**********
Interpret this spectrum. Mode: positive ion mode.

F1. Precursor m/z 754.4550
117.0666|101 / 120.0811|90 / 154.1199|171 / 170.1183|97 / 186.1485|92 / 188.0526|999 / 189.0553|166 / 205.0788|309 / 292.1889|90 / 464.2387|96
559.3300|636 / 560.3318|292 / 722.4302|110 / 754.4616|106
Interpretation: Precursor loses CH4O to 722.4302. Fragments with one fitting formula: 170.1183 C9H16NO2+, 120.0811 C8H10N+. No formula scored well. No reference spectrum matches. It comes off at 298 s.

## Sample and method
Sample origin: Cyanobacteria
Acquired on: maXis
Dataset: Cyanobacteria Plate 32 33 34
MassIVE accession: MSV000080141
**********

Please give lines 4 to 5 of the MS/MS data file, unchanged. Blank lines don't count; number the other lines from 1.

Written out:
559.3300|636 / 560.3318|292 / 722.4302|110 / 754.4616|106
Interpretation: Precursor loses CH4O to 722.4302. Fragments with one fitting formula: 170.1183 C9H16NO2+, 120.0811 C8H10N+. No formula scored well. No reference spectrum matches. It comes off at 298 s.